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United States v. Gel Spice Co.

September 13, 1985

UNITED STATES OF AMERICA, APPELLEE,
v.
GEL SPICE COMPANY, INC. AND BARRY ENGEL, DEFENDANTS-APPELLANTS



Appeal from orders and a judgment of the United States District Court for the Southern District of New York, McLaughlin, Judge, denying requests for discovery and for an evidentiary hearing on good faith, and convicting appellants of violating the Federal Food, Drug and Cosmetic Act. Affirmed.

Author: Pierce

Before: PIERCE and PRATT, Circuit Judges, and STEWART, District Judge.*fn*

PIERCE, Circuit Judge:

Gel Spice Company, Inc., (Gel Spice) and Barry Engel, President of Gel Spice, appeal from a judgment of the United States District Court for the Eastern District of New York (McLaughlin, Judge), dated December 21, 1984, which found appellants guilty, after a bench trial, on all ten counts of an information charging them with violating the Federal Food, Drug, and Cosmetic Act, 21 U.S.C. § 342(a) (4).

The district court found that the government did not act in bad faith in conducting inspections of Gel Spice's facilities and that Gel Spice had not made a sufficient preliminary showing to warrant an evidentiary hearing on this issue or to warrant access to certain government documents sought by appellants. The district court also held that appellant Engel did not establish the defense of impossibility. We affirm the decision of the district court.

BACKGROUND

At all relevant times, Gel Spice, a New York corporation, imported, processed, and packaged spices. The processing involved grinding, blowing, sifting, and repackaging the spices into consumer and industrial size containers. Barry Engel has been the President of Gel Spice since 1963 and has been responsible for the purchasing of spices and their storing, processing, and packaging at the company's office and warehouse at 593 McDonald Avenue, Brooklyn, New York. He, his brother Andre S. Engel, Gel Spice's Vice-President, and their mother owned equal share of Gel Spice and signed checks and documents on behalf of the company.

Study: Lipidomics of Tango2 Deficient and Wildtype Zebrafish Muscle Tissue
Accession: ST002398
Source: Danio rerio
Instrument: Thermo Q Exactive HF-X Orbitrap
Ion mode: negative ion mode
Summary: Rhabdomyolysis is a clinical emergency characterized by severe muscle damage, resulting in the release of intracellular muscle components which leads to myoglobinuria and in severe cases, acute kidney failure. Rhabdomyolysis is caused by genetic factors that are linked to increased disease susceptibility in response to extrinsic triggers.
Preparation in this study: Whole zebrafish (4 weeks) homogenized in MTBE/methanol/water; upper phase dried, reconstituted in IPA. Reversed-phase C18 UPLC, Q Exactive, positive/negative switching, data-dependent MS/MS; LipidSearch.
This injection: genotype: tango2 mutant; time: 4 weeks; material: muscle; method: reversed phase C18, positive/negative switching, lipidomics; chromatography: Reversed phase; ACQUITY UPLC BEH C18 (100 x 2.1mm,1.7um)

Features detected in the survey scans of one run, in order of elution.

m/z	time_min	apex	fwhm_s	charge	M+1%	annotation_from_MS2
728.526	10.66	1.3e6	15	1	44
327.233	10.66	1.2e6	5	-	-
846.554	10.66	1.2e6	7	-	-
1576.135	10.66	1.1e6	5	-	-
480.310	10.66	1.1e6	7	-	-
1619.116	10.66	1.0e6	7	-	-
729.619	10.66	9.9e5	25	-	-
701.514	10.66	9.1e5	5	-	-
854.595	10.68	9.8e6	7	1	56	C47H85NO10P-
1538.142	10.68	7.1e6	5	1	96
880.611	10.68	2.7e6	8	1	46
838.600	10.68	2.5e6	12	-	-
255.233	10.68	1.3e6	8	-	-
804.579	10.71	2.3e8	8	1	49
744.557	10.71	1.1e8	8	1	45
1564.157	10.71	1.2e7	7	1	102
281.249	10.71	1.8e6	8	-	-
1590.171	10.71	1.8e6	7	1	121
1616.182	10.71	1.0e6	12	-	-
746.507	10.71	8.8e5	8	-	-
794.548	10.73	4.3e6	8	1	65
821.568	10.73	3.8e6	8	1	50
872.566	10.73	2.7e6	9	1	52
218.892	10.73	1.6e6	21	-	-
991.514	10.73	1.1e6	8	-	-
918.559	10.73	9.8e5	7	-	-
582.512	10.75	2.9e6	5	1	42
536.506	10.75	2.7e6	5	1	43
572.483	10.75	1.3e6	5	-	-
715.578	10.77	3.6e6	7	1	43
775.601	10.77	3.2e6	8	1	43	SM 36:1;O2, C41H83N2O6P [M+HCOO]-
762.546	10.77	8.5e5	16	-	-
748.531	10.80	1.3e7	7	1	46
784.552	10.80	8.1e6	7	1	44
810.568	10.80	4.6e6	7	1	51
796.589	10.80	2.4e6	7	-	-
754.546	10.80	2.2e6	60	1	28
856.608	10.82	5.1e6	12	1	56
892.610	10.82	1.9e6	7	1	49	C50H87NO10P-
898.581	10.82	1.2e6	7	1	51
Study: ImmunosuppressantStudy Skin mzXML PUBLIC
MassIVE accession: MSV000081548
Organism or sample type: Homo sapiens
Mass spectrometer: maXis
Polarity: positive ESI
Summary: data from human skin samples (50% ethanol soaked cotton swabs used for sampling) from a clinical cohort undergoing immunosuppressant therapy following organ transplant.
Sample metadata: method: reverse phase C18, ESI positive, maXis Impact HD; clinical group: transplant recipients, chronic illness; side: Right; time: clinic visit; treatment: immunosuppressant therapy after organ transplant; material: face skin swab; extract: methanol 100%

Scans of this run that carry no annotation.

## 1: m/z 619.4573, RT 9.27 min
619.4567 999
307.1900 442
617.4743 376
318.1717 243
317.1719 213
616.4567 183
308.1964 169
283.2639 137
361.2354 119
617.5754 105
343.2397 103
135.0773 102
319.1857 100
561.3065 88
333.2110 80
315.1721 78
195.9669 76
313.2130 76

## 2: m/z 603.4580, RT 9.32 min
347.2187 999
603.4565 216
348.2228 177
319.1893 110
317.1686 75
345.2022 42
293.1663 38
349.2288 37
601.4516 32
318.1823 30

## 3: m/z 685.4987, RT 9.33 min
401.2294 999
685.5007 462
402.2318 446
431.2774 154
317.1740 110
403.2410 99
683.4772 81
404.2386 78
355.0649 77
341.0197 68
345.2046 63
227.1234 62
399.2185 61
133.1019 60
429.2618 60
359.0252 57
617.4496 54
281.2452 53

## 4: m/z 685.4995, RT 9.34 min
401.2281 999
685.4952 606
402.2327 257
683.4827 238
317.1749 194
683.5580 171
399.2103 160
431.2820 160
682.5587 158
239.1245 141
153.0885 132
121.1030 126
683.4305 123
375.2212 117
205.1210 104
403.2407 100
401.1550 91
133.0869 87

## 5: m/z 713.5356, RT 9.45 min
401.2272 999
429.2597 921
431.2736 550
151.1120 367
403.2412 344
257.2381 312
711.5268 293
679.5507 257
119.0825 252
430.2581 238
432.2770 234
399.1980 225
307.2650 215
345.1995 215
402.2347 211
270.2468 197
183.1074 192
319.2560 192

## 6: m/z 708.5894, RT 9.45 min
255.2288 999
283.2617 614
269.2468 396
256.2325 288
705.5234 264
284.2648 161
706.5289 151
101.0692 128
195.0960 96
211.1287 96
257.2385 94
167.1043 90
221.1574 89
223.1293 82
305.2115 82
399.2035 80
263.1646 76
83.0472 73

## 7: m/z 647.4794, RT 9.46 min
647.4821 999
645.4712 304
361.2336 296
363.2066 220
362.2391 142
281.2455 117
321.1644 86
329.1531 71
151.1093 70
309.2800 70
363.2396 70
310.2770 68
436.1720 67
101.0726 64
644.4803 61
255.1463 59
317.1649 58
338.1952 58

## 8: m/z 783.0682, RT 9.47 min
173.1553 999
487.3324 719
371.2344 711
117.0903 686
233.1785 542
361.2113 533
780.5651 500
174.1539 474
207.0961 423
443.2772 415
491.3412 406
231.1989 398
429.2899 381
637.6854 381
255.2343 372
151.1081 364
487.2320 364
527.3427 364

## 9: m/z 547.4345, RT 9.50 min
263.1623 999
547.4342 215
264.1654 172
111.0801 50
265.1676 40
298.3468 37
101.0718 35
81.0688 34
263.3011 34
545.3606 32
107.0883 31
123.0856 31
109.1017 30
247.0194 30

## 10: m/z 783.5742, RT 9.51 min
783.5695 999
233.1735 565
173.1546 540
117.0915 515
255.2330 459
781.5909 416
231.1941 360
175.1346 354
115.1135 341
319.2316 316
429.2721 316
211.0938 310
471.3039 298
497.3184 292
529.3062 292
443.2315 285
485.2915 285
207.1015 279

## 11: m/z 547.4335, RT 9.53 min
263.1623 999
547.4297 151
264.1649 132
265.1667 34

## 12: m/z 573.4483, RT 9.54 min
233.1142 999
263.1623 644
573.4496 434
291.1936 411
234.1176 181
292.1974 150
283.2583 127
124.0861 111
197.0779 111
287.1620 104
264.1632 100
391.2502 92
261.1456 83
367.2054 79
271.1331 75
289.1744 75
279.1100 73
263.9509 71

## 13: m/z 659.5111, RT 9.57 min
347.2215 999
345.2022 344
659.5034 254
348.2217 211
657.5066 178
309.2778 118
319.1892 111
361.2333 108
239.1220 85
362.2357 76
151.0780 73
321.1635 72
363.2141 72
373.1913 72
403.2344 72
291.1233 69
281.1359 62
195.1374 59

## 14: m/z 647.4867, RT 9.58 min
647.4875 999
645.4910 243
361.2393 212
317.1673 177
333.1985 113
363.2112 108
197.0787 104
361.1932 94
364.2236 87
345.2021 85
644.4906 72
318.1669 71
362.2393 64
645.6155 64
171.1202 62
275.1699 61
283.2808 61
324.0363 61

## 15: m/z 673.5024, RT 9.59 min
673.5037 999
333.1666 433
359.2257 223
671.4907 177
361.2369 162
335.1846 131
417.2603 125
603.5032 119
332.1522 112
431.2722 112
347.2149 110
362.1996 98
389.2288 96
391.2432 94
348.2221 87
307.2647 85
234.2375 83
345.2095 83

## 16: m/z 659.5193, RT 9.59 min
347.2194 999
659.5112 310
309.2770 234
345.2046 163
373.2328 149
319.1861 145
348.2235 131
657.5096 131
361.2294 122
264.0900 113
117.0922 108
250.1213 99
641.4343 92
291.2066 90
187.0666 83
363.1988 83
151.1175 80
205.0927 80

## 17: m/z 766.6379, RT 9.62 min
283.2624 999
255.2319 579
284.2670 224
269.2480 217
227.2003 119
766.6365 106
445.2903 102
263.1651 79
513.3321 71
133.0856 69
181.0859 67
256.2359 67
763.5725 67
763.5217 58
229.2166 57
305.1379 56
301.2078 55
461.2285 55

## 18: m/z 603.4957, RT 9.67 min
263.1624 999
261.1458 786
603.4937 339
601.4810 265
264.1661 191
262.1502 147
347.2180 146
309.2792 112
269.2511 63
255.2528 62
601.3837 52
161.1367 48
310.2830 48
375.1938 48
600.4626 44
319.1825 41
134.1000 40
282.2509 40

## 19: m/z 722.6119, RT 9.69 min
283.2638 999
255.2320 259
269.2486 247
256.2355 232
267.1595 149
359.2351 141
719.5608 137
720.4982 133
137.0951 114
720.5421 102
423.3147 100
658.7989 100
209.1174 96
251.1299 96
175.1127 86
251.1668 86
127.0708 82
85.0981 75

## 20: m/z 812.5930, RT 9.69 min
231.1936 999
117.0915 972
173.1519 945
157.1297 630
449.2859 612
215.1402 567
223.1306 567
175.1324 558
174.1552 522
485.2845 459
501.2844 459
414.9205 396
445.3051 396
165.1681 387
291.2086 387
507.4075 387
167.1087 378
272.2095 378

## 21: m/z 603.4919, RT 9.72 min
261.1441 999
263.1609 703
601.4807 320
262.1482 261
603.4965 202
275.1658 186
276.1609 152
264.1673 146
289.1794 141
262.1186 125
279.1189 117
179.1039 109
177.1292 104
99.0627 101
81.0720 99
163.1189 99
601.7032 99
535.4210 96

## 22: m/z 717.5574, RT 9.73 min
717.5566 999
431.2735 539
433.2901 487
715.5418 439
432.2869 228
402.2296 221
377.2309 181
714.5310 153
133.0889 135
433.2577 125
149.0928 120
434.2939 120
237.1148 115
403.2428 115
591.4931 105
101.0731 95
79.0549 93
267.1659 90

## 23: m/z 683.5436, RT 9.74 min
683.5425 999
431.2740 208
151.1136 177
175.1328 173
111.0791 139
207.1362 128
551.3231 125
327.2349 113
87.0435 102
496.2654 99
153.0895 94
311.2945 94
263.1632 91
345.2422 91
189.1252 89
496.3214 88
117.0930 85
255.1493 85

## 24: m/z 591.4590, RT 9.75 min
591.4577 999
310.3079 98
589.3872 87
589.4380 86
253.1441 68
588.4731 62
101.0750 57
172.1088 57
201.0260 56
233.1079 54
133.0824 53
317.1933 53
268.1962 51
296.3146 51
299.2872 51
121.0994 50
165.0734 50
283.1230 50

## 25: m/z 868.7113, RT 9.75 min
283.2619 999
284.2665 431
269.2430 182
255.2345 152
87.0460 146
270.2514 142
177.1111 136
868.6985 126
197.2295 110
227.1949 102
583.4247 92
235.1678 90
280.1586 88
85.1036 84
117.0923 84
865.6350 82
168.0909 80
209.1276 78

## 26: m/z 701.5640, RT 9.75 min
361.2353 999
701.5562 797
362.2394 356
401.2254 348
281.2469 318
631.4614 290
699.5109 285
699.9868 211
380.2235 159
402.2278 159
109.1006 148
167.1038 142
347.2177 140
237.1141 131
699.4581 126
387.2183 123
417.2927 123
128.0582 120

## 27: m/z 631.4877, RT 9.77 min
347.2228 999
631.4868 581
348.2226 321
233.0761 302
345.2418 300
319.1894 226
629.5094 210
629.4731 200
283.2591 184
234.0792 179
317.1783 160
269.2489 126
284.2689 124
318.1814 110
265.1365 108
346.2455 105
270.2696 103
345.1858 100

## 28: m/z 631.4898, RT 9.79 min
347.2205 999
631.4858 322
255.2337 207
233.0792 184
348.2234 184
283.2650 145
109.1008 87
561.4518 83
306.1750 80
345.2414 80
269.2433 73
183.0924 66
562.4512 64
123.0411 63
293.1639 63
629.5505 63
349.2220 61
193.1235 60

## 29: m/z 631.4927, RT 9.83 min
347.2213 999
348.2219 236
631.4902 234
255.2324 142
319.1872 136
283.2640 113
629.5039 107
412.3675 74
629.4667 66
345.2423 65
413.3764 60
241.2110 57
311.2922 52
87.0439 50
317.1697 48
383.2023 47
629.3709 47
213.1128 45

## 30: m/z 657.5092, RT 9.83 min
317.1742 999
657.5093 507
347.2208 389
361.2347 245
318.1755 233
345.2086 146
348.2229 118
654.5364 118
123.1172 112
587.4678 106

The Federal Food, Drug, and Cosmetic Act (the Act), 21 U.S.C. § 301 et seq., is enforced by the Food and Drug Administration (FDA). The purpose of the Act is the protection of the public from foods that are exposed to unsanitary conditions. The statute requires that foods be produced and held in sanitary facilities. 21 U.S.C. § 342 (a) (4). It prohibits distribution of "adulterated" food, which is defined, in part, as food which may have become contaminated with filth, regardless of whether filth is actually found in the food itself. Id.

FDA's primary statutory tool to ensure compliance with the Act is the statutory inspection authority granted in 21 U.S.C. § 374. FDA official sand employees are authorized by this provision "to enter, at reasonable times, [after presenting appropriate credentials and a written notice to the owner] any ... establishment in which food [and other regulated products] are manufactured, processed, packed, or held... and ... to inspect, at reasonable times and within reasonable limits and in a reasonable manner, such ... establishment, [including the facility's] equipment, finished and unfinished materials[,] containers, and labeling." 21 U.S.C. § 374(a) (1). Nothing in 21 U.S.C. § 374 requires FDA to obtain a warrant from a judicial officer.

The Act provides FDA with three principal enforcement mechanisms when it determines that the Act has been violated. The agency can request the United States Department of Justice (DOJ)to initiate a civil seizure action against any food that is adulterated, 21 U.S.C. § 334, seek an injunction to restrain violations of any prohibited act, 21 U.S.C. §§ 331 and 332, or seek to initiate criminal proceedings against any person who commits a prohibited act, 21 U.S.C. §§ 331 and 333.

According to the government, the customary manner in which a legal action is initiated by the FDA is as follows:

1. An inspection is conducted by an FDA investigator and a report is prepared.

2. Where inspection reveals violative conditions, the inspection report is referred to the Compliance Branch of the field office for review.

3. The field office may then recommend appropriate regulatory action (including legal action), if any, to the pertinent FDA Bureau, in this case the Bureau of Foods.

4. Where the possible legal action is criminal prosecution, the field office provides the potential defendants with an Opportunity to Present Views, pursuant to 21 U.S.C. § 335, and 21 CFR 7.84 et seq. (a Section 305 hearing). The record from the hearing is then ...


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